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Monday, January 7, 2008

Click Chic - Fashion Photography As Social Commentary

Fashion photography gets a display as social commentary through an exhibition at the School of Visual Arts in New York


maki kawkitaAs most any photographer profiled in these pages will attest, the dividing line between art and commerce is continually blurring. Photographic artists have long been sought to apply their talents to the commercial world of advertising and fashion photography, but the reverse hasn't always held true. Now, though, commercial photographers are finding acceptance in the world of high-art galleries and museums.

Museums and fine-art photographers—who sometimes disguised their own commercial interests—once looked upon the commercial worlds of editorial and fashion photography with a blasé attitude. In recent years, however, commercial photographers are finding more acceptance on gallery walls. Whether it's indicative of a more accepting art world or a higher quality of advertising and editorial photography, the effect is simple: There's increasingly little distinction between photographs made for art and those made for commerce.

To that end, a recent gallery exhibition was curated by Dan Halm at the School of Visual Arts in New York. Click Chic: The Fine Art of Fashion Photography was designed to “document the vitality of fashion photography as a vehicle for creative expression, formal experimentation and social commentary.” Highlighting the work of six photographers known primarily for commercial photography—Roderick Angle, Guy Aroch, Maki Kawakita, Ryan Michael Kelly, Chiun-Kai Shih and Sarah Silver, each an alum of SVA and each making a living outside of fine-art sales—the exhibition was designed to tangibly showcase the artistic legitimacy of creative fashion photography.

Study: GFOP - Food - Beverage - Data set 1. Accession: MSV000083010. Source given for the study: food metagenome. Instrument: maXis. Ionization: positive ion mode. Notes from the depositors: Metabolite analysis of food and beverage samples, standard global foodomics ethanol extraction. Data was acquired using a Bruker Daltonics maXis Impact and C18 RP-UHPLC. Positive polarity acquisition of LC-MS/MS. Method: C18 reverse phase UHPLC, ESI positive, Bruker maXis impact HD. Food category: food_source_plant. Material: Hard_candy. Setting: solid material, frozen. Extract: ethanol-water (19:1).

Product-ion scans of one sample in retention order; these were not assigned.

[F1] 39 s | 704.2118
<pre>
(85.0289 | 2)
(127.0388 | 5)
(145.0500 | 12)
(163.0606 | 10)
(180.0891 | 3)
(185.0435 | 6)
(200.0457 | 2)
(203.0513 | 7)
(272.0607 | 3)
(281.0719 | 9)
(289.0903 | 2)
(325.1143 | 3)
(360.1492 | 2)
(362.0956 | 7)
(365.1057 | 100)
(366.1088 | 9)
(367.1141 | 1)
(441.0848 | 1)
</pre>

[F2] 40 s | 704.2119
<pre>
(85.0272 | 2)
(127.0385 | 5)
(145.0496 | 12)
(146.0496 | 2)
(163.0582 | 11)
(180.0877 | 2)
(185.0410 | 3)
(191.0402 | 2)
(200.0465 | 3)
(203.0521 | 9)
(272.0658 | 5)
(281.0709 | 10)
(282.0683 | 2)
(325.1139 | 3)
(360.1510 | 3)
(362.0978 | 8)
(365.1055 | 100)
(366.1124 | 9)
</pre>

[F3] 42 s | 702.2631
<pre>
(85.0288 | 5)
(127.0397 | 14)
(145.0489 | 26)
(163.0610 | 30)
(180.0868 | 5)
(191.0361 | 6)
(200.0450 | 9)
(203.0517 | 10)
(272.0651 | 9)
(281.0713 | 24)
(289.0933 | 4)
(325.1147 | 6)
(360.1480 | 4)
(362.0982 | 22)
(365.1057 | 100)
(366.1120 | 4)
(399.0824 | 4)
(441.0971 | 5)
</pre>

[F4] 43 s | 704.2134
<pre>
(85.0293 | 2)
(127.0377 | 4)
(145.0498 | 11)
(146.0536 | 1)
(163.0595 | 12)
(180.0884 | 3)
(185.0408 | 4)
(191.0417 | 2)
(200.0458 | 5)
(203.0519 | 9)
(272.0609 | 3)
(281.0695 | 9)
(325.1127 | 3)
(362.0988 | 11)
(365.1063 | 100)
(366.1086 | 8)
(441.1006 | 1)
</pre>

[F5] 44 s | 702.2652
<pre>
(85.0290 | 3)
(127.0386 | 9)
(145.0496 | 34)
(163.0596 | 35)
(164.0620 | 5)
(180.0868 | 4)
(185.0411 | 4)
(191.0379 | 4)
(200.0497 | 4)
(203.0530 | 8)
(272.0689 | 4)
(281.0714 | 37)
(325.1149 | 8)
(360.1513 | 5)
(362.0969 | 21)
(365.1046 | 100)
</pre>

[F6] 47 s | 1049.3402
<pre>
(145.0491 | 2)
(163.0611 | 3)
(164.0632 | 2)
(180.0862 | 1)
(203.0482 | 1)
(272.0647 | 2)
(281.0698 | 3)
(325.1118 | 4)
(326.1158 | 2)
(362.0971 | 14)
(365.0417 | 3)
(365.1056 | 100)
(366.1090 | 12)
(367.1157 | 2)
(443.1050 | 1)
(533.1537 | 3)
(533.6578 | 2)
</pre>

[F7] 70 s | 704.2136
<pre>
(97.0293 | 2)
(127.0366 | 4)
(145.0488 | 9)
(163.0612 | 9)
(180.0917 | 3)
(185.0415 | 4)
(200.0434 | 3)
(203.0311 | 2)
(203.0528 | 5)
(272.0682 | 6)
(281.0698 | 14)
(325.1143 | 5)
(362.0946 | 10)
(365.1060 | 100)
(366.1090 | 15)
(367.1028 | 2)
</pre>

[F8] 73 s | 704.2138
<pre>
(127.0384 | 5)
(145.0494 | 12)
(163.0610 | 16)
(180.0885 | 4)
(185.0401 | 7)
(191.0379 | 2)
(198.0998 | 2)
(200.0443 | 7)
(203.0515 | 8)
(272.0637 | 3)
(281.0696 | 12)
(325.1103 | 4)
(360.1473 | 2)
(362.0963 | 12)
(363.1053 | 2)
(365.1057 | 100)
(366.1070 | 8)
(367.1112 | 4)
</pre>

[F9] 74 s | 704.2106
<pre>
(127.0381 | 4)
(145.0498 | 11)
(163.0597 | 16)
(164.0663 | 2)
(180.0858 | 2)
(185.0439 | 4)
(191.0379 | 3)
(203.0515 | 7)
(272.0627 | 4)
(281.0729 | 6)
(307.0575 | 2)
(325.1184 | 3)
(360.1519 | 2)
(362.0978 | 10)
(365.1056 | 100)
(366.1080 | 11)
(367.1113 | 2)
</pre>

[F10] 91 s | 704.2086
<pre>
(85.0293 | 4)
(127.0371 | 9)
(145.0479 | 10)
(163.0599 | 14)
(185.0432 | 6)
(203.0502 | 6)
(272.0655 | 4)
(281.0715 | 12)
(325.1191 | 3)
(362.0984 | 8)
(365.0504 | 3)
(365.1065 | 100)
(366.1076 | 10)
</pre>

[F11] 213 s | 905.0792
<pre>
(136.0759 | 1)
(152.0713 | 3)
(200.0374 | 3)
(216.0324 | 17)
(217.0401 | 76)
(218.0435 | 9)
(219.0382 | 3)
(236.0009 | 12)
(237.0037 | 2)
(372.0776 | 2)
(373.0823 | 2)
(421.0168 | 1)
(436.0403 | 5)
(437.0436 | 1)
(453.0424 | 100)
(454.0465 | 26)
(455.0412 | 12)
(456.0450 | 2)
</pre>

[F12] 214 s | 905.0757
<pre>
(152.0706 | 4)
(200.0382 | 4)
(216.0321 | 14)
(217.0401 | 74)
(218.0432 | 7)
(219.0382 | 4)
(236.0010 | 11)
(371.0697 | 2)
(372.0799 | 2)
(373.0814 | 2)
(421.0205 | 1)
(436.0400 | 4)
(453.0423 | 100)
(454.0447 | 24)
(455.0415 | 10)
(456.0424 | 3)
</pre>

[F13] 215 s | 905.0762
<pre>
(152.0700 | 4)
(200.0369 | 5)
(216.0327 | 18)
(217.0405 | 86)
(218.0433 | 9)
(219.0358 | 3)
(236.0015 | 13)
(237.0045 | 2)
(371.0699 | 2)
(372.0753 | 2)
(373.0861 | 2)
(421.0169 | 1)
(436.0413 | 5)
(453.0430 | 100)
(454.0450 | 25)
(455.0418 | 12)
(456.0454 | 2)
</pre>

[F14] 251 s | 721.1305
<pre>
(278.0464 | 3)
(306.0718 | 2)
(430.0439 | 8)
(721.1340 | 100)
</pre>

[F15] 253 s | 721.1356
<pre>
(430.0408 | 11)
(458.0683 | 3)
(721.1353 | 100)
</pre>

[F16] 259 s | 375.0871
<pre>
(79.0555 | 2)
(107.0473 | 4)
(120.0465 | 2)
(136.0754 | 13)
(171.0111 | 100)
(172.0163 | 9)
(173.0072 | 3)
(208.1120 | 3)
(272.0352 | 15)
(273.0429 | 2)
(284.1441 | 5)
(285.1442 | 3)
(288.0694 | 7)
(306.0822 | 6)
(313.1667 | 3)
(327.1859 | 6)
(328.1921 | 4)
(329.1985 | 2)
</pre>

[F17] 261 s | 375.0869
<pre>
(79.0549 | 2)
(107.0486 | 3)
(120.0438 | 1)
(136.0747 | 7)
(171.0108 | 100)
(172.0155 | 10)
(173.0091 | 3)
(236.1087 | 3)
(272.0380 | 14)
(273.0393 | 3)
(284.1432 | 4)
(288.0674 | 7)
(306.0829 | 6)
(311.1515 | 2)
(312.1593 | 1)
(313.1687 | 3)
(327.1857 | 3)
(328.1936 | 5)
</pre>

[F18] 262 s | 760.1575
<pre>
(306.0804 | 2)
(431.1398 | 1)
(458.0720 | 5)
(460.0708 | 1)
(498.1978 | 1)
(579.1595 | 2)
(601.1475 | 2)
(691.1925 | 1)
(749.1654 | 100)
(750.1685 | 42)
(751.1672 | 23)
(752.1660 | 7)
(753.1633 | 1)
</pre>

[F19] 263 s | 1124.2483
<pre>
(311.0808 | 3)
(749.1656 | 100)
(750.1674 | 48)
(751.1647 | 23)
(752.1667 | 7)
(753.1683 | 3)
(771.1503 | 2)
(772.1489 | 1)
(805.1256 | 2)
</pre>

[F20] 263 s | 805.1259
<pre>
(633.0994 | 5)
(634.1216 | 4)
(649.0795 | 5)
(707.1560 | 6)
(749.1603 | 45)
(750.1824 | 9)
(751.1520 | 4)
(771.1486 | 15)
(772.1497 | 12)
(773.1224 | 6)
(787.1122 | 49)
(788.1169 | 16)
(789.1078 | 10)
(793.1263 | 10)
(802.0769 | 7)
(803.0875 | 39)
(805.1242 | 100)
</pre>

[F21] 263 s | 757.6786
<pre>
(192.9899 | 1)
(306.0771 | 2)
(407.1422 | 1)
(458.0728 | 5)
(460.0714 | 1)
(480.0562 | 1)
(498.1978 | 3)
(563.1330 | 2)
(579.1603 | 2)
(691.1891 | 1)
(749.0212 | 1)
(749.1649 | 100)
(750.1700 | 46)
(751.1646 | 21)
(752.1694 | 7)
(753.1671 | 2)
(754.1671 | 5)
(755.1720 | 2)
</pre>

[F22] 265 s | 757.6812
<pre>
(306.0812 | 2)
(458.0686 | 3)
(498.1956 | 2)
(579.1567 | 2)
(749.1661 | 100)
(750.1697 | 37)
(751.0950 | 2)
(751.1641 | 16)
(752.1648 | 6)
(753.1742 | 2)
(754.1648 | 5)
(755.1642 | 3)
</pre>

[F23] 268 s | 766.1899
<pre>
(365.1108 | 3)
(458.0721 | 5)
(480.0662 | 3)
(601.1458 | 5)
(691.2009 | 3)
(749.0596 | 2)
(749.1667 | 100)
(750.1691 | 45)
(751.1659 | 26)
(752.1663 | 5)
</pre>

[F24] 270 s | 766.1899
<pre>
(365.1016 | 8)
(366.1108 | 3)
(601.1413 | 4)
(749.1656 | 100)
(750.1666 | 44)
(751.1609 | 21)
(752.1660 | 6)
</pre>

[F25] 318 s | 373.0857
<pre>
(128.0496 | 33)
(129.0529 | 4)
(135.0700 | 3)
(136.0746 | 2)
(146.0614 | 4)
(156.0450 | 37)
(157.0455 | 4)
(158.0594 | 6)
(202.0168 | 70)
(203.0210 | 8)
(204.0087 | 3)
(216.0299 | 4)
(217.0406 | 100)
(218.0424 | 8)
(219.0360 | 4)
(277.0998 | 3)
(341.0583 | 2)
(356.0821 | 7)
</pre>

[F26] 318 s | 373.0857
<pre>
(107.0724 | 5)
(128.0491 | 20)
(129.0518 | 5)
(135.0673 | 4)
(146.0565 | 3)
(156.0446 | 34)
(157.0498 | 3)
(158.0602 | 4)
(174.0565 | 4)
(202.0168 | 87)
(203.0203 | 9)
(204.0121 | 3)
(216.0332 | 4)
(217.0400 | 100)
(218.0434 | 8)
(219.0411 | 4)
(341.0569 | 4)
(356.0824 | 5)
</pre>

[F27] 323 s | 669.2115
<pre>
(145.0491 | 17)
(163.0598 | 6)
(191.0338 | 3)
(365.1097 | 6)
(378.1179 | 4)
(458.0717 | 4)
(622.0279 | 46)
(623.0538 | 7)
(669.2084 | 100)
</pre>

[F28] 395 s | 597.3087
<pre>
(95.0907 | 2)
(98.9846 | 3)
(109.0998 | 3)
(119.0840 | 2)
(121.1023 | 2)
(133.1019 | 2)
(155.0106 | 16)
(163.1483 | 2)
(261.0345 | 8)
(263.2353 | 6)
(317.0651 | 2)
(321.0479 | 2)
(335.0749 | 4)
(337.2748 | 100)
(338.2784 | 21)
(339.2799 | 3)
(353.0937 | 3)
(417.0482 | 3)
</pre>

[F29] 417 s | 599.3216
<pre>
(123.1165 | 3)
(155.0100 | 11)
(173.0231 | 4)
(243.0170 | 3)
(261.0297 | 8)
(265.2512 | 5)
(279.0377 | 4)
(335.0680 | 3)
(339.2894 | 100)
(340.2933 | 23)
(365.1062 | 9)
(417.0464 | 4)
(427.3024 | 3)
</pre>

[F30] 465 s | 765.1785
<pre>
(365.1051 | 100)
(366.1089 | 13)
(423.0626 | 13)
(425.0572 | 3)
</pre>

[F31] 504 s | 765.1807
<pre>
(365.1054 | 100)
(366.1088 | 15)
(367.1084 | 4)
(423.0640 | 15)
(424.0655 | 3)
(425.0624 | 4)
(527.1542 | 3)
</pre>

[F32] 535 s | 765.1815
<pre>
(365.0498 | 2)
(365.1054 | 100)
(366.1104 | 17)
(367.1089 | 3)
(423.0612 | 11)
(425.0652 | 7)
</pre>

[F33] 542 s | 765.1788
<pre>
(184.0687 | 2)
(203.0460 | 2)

“My inspiration for the show stemmed from my love of the power of a really good fashion photograph,” says Halm. “I believe that if you look at a great fashion photograph outside of the glossy page of a magazine and placed it on a gallery wall, you shouldn't be able to tell the difference between fine art and the fact that these images were shot to appear editorially.

“Because they're originally conceived and created to appear in magazines and advertisements,” Halm continues, “fashion photographs are often considered disposable. I'm hoping to change that by highlighting some exceptional images that hold their own as works of art.”

Whether the images were created out of the photographers' personal motivations or they originally graced the pages of fashion magazines or billboards, the photographs in Click Chic clearly show the stylistic and formal similarities between the worlds of high-fashion and fine-art photography—probably because the photographers themselves don't choose to draw such distinctions.

“I've never felt like I was separate from the art community,” says fashion photographer and Click Chic artist Sarah Silver. “You walk into a room and you're a photographer. You can say I'm a commercial photographer or a fine-art photographer, but really, you take pictures with a camera. You don't have to draw a line anywhere.”



 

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